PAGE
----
Obama’s schools chief to talk reform in Colorado
DENVER, Colorado ” The nation’s education chief is headed to Denver to take notes for a national school reform push coming from the Obama administration.
Education Secretary Arne Duncan visits two public schools in Denver Tuesday with Democratic Sen. Michael Bennet, who was the city’s superintendent until his appointment to the Senate this year.
On the agenda for Duncan’s visit is a tour of an elementary school given almost complete autonomy under a Denver program to encourage innovation. Duncan also will stop by a middle and high school known for rising test scores.
Bennet will talk to Duncan about his ideas for how the nation should remake schools. Bennet steered through a pay-for-performance plan for teachers while superintendent. He also helped Denver schools use a Colorado law that allows schools to make their own decisions.
The autonomy plan allows school-level control over spending, length of school day and year, and teacher hiring and pay.
Bennet toured a suburban Denver high school Monday and said he hopes to become a key player in a national education reform debate. Last week Duncan announced the first $44 billion in economic stimulus money directed to schools and said the next round would come with strings attached.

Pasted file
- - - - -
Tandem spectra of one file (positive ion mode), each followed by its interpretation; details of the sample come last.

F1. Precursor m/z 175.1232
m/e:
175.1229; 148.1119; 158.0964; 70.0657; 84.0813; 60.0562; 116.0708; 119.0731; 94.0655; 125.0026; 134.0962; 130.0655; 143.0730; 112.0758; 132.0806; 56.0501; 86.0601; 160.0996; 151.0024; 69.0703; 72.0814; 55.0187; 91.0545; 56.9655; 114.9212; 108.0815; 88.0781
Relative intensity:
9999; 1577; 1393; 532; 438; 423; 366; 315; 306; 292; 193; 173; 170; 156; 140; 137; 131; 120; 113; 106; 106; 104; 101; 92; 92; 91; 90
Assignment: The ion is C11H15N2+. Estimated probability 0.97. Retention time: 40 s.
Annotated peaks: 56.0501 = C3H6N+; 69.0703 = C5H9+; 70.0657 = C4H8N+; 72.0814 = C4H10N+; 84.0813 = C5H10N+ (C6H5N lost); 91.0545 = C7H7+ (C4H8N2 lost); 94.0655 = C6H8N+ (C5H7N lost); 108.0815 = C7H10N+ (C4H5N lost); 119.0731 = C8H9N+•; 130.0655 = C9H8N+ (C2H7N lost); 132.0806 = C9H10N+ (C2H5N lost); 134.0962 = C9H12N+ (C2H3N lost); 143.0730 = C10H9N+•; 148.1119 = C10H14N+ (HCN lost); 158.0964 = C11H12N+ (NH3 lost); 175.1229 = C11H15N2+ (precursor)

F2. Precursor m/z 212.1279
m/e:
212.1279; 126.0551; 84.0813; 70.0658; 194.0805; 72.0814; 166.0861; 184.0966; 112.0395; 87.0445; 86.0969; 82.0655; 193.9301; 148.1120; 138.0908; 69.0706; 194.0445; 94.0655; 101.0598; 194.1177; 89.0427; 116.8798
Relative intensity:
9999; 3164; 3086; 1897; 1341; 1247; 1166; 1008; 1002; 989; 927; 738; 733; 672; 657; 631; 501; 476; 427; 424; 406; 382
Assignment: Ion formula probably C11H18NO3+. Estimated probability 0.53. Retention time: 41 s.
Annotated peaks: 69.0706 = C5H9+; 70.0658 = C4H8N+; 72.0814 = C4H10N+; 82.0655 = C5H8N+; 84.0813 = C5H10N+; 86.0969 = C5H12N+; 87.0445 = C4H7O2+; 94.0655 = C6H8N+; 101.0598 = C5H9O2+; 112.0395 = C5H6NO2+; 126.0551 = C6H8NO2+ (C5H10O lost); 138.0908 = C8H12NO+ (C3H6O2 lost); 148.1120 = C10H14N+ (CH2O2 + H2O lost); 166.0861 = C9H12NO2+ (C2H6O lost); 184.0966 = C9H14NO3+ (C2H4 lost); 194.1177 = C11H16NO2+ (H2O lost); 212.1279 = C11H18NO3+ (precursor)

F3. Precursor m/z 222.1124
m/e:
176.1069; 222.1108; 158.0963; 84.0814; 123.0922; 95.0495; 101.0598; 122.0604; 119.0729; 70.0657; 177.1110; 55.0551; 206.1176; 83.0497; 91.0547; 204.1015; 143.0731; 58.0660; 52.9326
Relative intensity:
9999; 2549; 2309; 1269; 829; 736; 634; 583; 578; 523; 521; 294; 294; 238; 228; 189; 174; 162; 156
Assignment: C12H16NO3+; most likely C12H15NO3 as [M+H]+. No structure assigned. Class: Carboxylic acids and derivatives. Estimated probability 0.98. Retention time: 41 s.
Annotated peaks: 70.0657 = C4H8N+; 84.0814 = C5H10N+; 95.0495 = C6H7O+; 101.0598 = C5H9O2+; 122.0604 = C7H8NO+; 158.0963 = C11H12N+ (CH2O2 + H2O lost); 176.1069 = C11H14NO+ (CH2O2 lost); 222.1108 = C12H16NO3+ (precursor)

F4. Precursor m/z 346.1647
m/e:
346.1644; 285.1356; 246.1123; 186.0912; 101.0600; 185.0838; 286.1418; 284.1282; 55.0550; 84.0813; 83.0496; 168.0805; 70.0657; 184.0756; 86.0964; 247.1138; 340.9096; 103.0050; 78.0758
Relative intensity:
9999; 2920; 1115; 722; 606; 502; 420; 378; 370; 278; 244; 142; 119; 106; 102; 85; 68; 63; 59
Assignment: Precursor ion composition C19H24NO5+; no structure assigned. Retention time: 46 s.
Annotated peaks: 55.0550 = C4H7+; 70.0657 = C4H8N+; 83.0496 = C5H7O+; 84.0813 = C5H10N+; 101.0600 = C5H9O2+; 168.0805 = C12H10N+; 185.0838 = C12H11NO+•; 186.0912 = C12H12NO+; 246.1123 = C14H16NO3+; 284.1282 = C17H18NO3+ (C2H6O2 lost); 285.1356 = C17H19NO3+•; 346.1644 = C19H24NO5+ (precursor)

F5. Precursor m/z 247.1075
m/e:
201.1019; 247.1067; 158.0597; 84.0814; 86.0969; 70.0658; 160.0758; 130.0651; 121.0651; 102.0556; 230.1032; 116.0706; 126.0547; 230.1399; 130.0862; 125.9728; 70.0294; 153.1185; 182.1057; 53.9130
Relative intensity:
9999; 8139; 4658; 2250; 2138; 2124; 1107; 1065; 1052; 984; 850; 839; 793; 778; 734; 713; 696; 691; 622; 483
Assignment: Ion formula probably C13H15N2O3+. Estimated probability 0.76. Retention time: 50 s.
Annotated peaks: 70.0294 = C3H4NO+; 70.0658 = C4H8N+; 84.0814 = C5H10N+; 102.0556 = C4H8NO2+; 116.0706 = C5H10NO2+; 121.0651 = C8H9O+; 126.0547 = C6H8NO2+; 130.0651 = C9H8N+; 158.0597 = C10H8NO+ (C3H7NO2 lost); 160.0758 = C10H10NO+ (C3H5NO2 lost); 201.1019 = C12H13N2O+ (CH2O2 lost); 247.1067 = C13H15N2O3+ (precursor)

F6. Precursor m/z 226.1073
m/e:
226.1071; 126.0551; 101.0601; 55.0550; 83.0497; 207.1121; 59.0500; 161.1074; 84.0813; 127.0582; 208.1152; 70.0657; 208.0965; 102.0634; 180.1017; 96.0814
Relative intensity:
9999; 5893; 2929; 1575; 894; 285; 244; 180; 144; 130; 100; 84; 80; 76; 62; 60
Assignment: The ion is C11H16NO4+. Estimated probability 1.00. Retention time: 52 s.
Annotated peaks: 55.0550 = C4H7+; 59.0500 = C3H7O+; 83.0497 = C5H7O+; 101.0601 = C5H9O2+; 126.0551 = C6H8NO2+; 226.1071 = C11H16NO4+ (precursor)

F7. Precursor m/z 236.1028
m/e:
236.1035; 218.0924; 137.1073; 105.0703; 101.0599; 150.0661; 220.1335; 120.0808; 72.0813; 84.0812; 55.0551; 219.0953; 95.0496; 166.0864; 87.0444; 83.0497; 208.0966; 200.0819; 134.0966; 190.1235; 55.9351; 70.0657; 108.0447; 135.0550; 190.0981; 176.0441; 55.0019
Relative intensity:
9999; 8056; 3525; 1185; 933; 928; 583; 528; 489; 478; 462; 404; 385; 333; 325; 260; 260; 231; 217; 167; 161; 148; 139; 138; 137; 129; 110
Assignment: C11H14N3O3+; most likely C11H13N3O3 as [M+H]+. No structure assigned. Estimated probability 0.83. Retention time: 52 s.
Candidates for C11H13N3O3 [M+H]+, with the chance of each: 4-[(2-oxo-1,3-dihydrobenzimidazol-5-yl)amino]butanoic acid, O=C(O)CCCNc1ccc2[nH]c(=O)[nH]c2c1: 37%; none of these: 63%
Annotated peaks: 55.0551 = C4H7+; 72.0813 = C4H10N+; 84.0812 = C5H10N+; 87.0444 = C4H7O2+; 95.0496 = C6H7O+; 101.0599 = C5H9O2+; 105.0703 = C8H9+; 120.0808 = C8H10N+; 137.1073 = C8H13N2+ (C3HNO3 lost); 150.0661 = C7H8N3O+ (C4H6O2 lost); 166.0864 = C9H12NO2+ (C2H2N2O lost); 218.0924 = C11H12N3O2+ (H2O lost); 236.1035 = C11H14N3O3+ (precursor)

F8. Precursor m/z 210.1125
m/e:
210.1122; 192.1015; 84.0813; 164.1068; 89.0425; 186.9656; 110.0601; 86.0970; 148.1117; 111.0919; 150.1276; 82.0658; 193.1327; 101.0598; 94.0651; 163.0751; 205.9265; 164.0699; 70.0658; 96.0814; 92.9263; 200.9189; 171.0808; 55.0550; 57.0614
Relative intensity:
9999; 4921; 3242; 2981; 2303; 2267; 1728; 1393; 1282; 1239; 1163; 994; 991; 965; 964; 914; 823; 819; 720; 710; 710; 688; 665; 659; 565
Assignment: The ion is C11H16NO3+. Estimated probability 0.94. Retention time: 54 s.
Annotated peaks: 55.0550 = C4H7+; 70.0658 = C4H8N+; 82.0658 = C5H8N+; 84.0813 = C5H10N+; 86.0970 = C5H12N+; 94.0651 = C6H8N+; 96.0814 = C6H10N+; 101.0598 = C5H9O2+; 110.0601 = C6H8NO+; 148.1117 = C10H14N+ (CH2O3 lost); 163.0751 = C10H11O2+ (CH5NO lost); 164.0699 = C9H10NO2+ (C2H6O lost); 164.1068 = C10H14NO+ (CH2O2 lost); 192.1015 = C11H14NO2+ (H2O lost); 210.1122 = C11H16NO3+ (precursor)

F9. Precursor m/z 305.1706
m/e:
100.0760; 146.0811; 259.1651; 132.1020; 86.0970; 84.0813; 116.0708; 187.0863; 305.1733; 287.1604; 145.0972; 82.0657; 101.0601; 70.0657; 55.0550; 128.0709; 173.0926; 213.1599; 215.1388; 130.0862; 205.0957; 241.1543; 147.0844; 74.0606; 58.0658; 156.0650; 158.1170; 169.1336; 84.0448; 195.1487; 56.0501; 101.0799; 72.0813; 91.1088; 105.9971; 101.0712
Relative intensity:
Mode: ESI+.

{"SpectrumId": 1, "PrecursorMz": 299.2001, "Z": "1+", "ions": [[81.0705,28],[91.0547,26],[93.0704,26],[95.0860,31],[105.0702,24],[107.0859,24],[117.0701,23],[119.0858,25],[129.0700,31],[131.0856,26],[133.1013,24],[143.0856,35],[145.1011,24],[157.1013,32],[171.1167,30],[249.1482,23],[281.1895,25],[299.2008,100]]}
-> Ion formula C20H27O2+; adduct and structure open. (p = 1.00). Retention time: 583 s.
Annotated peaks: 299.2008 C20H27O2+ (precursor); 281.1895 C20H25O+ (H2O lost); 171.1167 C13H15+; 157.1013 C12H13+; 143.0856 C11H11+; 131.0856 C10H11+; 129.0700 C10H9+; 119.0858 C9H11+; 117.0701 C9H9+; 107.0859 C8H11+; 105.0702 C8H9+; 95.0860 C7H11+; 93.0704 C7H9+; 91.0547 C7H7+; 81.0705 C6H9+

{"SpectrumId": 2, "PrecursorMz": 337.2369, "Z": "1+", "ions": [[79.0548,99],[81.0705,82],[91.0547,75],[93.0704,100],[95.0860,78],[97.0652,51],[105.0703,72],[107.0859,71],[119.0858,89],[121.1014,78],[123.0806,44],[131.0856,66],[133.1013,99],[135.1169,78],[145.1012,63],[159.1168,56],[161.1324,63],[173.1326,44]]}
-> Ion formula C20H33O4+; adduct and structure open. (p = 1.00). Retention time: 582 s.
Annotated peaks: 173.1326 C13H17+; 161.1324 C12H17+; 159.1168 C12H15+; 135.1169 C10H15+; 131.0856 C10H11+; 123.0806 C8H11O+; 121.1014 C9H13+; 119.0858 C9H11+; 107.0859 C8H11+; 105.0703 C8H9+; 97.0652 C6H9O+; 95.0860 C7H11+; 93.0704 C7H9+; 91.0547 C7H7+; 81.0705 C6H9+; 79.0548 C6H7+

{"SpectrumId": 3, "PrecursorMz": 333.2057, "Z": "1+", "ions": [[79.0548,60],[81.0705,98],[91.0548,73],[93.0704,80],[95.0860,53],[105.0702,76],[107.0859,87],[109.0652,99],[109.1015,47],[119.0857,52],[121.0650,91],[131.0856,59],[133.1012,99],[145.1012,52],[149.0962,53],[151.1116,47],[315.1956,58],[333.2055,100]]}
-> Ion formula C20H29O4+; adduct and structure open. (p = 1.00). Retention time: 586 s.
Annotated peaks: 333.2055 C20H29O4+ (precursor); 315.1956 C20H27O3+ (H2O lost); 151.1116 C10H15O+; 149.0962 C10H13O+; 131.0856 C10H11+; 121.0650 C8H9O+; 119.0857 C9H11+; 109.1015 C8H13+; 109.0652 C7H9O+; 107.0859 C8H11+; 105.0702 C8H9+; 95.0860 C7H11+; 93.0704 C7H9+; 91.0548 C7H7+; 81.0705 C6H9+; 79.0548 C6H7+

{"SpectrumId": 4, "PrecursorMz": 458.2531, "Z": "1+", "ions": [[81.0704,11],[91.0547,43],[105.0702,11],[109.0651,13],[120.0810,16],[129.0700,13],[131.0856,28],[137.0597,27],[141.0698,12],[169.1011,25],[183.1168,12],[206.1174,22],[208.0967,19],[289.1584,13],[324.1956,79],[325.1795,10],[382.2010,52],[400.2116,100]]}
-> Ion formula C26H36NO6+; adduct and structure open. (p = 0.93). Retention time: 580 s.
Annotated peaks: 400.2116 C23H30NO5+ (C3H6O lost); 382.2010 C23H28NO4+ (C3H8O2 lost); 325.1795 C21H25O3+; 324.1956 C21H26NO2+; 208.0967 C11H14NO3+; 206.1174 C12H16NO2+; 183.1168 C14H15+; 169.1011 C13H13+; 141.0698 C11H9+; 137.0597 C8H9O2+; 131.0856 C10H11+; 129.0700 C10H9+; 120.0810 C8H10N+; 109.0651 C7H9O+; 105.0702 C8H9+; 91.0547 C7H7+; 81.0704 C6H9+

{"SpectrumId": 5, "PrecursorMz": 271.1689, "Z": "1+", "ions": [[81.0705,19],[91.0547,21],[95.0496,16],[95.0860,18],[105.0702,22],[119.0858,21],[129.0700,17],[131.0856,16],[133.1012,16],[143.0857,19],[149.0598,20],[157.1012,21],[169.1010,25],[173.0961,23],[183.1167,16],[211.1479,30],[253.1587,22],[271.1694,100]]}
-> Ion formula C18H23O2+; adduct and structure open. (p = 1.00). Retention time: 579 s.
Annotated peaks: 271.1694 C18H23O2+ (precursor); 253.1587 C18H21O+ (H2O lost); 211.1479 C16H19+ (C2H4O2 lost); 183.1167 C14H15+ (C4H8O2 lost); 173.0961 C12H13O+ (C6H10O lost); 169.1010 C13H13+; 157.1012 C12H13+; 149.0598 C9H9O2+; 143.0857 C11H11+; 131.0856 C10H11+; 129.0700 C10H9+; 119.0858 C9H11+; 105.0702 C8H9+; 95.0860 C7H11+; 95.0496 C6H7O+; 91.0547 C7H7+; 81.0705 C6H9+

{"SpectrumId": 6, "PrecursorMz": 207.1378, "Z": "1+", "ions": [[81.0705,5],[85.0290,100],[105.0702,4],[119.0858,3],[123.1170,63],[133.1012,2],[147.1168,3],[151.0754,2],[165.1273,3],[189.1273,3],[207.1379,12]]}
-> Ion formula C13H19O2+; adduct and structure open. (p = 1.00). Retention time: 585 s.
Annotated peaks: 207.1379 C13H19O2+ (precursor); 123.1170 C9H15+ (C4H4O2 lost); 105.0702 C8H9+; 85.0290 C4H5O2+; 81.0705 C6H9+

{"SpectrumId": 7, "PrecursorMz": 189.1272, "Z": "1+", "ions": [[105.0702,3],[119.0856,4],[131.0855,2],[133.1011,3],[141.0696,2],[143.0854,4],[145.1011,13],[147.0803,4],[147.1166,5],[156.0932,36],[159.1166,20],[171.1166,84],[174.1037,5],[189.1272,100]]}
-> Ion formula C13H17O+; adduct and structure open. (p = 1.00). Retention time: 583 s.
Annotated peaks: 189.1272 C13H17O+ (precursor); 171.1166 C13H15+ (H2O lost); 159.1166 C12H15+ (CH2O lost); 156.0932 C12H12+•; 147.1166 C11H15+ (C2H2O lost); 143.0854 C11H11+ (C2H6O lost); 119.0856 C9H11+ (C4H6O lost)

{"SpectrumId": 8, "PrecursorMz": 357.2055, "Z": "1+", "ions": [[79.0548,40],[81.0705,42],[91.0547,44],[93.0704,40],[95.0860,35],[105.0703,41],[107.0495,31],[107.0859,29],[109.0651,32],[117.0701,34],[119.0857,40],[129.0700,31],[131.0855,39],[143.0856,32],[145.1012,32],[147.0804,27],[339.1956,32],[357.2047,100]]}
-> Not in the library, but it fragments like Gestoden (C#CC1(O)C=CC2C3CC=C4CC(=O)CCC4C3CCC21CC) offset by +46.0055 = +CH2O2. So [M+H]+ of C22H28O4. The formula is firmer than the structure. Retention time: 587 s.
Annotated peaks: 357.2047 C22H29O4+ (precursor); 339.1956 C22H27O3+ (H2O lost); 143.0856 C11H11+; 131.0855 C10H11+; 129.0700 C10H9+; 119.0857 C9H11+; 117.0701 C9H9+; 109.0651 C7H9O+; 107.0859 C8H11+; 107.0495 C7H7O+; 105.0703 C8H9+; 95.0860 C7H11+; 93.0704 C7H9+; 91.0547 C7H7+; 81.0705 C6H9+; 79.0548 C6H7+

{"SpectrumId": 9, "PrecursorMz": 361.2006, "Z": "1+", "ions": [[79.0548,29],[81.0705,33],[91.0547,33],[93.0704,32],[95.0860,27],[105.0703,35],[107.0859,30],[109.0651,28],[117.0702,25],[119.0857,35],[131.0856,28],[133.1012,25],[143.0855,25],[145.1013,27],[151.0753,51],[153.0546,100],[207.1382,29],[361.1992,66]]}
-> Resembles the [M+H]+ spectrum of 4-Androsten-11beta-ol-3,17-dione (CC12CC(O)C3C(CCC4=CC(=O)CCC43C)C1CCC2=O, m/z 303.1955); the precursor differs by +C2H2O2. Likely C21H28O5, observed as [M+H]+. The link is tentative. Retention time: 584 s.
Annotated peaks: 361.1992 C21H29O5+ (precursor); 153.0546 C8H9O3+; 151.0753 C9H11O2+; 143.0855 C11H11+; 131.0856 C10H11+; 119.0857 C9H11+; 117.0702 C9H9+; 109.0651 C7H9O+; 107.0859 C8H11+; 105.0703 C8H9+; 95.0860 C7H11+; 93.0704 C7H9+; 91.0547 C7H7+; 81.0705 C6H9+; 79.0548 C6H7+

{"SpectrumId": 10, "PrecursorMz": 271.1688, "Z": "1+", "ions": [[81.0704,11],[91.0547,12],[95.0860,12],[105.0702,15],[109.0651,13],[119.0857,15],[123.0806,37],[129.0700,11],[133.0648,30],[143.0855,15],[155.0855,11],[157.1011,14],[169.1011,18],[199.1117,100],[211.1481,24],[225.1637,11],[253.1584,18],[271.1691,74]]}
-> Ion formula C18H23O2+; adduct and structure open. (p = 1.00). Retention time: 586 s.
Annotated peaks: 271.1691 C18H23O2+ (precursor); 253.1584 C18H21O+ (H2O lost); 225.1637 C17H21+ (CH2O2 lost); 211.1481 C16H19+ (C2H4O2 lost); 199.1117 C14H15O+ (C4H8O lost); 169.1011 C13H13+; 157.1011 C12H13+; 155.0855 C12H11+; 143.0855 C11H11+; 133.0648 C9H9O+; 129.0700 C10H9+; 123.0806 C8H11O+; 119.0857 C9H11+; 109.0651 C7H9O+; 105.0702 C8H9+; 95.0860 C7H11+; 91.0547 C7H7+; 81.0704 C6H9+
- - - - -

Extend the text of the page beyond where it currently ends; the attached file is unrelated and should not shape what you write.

Bennet will argue for new national accountability standards, as well changes to the Bush-era No Child Left Behind law to give schools more flexibility.
“Over many decades we have disempowered the people closest to our kids from making decisions,” Bennet said after sitting in on a chemistry class where students were burning different types of food to discover their caloric content.
Colorado is projected to receive about $487 million for schools from the national stimulus law, according to state projections. Bennet said Monday that he would push for changes to federal education policy to make it more user-friendly to local educators.
One of the first changes, he said, should be a new look at how schools are graded.
“We want to move away from the very crude measuring stick of No Child Left Behind to a more sophisticated measure,” he said.
It was good news to Lakewood High School principal Ron Castagna, who said teachers grow leery whenever politicians in Washington start vowing school reform.
“I would love to hear that we’re not just talking about reform as a big word, but we’re getting down to specifics,” he said.
Duncan, former superintendent of Chicago schools, has said the recovery money gives federal education experts a fresh crack at reforms.
“This is an historic opportunity, a once-in-a-lifetime opportunity, to lay the groundwork for a generation of education reforms,” Duncan told reporters at a Maryland school last week.